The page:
An explanation

I’m glad that the Gaming Commission has made a statement today regarding the hiring of former Education Minster Wayne Scott.

It helps  to clarify the situation and is repeated here in full. For reference, this was the original story where mention of the involvement of Cabinet ministers was mentioned.

March 28, 2017

SETTING THE RECORD STRAIGHT’ – A Statement from Alan Dunch, Chairman of the Bermuda Casino Gaming Commission

Much has been said in the last week in the local media and through various blogs/ political forums about the hiring of OBA MP Wayne Scott, as Chief Technology Officer of the Bermuda Casino Gaming Commission. I would like to address what is clear misinformation circulating about the proper interpretation of the Casino Gaming Amendment Act 2016 – and set the record straight.

It is being repeatedly said that the Act prevents former cabinet ministers from any involvement in the Gaming industry for two years after they leave office. This is simply wrong and those who say or publish this have obviously not read or understood the relevant sections of the Act.
The relevant sections of the Act are Sections 187A to 187D of the Act, which was passed in the House of Assembly on November 21st, 2016.

The Act states that a “relevant official”, defined as a Commissioner, Commission staff, some Government employees and Government Officials, is prohibited from holding “any interest” during the period in which they hold office, and for two years from the date in which they cease to hold office, without the prior written consent of the Commission.
However, the Act is very clear as to the quite limited nature of what exactly this “interest” involves.

Section 187D states that it shall be an offence for any relevant official, or for the immediate family of said official, without the prior written consent of the Commission, to have a direct interest, either legally or beneficially, in any licenced casino entity or its affiliates.

Just like every other employee of BCGC, Mr. Scott is neither the holder of a casino licence nor is he affiliated with anyone that is in the process of applying for one.

Having regard to the other express and limited provisions of this Section, the former Education Minister has not solicited or accepted any complimentary service from any entity applying for a casino licence under the Act, nor has he provided any goods or services to an applicant for of any licence under the Act, other than in the ordinary course of his duties as an employee of the Commission.

The Act does not prohibit former or sitting ministers or members of Parliament from being employed by the Commission. It also does not prohibit such persons from any involvement in the gaming industry for a specified or any period of time.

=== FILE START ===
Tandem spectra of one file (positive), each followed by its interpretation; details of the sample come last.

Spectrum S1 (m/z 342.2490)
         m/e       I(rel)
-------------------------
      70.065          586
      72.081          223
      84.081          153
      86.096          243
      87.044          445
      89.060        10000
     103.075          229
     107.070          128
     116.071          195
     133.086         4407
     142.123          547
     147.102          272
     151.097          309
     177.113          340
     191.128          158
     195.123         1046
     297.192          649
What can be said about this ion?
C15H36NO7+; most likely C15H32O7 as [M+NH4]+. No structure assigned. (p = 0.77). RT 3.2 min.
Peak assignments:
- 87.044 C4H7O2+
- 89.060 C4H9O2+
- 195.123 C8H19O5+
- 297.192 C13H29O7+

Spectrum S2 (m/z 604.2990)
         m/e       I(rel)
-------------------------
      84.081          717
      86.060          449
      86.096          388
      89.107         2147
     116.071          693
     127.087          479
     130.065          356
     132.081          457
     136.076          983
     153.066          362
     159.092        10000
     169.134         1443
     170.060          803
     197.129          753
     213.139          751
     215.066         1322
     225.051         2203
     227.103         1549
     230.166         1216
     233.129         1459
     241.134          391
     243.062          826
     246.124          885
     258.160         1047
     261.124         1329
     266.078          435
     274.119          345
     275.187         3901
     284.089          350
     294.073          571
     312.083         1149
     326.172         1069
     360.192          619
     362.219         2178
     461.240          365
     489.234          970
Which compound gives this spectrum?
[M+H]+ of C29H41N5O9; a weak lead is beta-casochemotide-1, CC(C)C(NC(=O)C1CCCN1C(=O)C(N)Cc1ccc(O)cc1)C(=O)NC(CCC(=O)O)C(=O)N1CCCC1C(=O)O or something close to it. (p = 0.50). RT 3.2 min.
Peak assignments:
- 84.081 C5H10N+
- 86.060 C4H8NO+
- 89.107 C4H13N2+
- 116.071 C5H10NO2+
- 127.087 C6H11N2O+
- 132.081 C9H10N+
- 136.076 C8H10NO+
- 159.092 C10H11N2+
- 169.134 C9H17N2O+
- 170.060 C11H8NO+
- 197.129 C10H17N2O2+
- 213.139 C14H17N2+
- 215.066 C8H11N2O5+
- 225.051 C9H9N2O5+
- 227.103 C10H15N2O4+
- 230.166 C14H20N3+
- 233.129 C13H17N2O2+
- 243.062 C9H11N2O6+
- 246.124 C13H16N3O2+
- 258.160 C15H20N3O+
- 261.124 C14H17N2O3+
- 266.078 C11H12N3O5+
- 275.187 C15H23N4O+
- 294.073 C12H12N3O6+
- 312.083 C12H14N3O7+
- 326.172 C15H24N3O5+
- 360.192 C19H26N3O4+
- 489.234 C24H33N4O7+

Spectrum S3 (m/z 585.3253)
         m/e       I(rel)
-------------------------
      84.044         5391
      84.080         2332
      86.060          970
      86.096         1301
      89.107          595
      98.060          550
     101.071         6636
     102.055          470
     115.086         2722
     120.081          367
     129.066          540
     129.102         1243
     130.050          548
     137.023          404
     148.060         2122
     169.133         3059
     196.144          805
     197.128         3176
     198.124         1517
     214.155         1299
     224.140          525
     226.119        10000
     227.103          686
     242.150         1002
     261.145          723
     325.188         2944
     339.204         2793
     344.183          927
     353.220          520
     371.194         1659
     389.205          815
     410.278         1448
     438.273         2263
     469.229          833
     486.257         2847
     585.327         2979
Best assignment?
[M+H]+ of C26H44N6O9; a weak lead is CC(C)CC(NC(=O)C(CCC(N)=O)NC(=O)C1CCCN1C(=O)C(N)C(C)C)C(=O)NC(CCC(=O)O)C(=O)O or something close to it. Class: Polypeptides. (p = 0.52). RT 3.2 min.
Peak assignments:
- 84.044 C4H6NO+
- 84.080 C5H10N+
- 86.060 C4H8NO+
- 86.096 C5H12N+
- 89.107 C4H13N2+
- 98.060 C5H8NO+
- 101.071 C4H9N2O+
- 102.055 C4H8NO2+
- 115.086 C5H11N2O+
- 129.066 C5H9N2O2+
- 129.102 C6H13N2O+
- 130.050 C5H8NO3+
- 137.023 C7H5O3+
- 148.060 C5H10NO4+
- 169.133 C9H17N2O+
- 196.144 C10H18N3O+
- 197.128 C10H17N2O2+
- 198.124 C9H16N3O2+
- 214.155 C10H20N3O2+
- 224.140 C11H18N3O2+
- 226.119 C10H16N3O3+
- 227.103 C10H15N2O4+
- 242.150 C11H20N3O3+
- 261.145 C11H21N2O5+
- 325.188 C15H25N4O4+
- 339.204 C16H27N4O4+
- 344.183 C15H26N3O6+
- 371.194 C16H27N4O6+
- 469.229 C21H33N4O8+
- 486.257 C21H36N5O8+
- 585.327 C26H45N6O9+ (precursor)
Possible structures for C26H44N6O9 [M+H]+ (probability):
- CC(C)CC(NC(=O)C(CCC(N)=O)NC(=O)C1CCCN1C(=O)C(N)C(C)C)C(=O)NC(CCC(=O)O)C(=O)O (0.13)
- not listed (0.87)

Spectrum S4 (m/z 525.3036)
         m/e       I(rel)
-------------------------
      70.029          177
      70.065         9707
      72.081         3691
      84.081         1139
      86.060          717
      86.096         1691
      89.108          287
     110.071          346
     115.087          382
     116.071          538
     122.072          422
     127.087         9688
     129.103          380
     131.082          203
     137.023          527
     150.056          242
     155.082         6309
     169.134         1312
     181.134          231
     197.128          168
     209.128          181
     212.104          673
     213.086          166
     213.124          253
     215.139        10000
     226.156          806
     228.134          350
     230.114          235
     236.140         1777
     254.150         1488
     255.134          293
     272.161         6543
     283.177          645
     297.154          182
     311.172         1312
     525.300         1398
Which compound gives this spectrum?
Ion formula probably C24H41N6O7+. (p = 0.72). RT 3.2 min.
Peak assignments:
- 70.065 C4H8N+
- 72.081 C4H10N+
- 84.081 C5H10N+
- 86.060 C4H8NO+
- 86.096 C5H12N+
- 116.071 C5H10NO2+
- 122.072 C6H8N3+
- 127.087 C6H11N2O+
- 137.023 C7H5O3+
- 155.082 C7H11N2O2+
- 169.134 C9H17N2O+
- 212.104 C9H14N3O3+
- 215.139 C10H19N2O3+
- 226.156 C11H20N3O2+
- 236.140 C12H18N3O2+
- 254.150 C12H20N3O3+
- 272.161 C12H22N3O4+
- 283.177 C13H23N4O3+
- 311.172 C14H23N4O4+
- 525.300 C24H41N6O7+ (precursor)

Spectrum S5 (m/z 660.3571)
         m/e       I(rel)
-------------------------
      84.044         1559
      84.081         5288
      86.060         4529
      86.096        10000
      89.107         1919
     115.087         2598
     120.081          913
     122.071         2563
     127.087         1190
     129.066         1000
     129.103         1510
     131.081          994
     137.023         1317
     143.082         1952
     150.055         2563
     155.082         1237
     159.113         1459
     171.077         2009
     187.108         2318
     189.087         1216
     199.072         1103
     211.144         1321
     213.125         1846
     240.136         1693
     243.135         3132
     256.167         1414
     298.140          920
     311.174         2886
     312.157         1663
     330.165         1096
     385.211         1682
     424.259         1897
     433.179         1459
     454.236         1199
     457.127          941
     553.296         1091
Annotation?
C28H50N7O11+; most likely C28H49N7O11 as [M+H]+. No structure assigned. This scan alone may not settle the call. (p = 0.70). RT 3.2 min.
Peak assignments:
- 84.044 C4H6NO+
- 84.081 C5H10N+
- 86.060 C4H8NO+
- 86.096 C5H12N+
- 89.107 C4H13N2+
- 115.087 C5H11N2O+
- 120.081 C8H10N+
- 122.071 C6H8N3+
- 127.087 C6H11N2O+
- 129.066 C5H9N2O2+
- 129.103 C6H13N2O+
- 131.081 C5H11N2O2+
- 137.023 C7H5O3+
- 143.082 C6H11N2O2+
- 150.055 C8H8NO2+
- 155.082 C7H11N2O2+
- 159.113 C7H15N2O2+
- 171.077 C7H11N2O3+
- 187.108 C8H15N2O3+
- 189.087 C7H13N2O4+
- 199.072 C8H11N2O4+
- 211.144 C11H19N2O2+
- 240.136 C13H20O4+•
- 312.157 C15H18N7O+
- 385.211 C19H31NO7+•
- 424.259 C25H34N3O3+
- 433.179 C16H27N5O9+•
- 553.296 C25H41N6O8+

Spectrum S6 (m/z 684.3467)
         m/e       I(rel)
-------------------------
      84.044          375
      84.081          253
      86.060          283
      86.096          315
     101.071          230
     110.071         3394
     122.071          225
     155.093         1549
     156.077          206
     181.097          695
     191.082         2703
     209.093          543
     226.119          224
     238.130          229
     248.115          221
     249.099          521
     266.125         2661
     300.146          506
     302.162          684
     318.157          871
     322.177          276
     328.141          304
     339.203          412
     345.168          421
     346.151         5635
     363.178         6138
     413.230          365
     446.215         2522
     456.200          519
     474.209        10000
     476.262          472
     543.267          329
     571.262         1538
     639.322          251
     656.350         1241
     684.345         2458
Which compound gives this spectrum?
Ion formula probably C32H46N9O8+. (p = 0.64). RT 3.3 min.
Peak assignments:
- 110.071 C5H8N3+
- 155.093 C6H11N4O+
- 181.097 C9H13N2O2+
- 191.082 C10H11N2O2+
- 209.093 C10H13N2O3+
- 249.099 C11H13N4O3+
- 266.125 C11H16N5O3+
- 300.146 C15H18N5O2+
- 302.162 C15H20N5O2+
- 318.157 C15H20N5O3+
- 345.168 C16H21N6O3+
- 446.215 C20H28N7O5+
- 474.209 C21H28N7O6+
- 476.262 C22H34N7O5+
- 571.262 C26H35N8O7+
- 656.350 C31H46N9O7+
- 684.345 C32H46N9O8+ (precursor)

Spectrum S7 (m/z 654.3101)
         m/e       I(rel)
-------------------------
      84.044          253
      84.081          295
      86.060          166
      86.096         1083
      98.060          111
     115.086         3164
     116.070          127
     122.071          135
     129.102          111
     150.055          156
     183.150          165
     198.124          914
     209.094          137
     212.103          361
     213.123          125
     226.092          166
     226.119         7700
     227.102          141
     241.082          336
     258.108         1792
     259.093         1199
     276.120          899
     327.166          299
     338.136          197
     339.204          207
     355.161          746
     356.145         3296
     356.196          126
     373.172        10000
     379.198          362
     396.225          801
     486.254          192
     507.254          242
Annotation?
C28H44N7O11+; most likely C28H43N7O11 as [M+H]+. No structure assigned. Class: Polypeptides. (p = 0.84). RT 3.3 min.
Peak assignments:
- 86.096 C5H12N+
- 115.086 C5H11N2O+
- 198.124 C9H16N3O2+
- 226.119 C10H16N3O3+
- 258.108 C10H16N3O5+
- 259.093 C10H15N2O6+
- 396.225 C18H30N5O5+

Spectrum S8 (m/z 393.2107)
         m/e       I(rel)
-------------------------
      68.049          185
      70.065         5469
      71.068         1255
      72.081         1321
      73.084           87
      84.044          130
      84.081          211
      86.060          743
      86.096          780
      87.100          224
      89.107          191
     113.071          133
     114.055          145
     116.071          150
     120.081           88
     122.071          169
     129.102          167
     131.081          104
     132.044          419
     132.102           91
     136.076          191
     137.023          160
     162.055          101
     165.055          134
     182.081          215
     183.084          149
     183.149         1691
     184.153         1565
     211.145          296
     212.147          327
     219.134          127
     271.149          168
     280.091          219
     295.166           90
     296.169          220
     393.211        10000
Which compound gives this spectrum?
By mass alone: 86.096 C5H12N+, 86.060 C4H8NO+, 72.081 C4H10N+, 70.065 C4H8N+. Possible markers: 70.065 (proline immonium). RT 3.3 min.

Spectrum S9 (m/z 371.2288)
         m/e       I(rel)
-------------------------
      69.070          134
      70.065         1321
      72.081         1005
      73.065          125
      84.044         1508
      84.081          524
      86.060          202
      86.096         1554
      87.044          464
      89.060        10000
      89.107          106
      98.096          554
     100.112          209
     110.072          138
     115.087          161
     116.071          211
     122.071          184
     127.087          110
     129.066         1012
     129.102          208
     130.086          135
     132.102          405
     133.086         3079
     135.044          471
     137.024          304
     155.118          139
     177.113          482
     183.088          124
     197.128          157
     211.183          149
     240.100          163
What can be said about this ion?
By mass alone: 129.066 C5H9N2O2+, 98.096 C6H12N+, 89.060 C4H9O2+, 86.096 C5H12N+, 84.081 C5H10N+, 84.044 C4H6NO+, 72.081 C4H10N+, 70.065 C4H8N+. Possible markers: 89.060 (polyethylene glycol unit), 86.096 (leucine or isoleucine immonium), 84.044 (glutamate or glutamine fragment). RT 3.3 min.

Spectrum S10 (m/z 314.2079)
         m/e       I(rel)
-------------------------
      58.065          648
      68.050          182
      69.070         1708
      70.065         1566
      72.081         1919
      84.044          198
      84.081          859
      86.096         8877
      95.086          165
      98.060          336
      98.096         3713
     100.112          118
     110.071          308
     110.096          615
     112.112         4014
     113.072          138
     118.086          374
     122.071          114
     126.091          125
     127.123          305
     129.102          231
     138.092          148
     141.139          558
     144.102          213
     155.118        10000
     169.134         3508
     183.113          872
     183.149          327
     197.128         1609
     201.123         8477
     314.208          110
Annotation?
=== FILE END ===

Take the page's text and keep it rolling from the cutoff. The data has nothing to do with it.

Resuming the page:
As stated last week by Richard Schuetz, the Commission’s Executive Director, the review panel for all interviews as it pertains to the role of CTO was composed of BCGC Commissioner Judith Hall Bean, someone much respected in the community and with 49 years’ experience in Bermuda’s Civil Service, as well as a technological advisor from one of the Big Four accounting firms on the Island. Also on the review panel was Mr. Schuetz himself and the Commission’s Chief Financial Officer. All four of the reviewers unanimously ranked Mr. Scott as the best candidate for the job in both rounds of interviews.
While none of the candidates had gaming experience, the Bermuda Casino Gaming Commission was committed to hiring a Bermudian for the role of CTO and Mr. Scott had virtually all of the technical skills and qualifications required for the job.

The Commissioners unanimously accepted the recommendation of the review panel that Mr. Scott be appointed to the role of CTO and we look forward to working with him in our quest to create a viable, regulated casino gaming industry in Bermuda.”

A statement by the OBA said in part:

“The Opposition says Mr Scott’s appointment is a conflict of interest and that he should resign, but Section 187 of the Casino Gaming Act makes it clear that there is no breach of the Act. Indeed, Mr Scott’s position is no different from that of Ms Wilson, who has a position with the government-funded National Anti-Money Laundering Committee.

“It is our view that both MPs should be entitled to use their expertise; and should matters come before the House of Assembly relating to their employment the Speaker is responsible for decisions on their recusal.”

I have to say, I have never come across the National Anti Money Laundering Committee and a quick Google search fails to throw up any stories.

I am sure Mr Scott is the best man for the job and I wish him well, but it will be interesting to be in the House if this situation crops up as I am sure the PLP will not want to let this one go.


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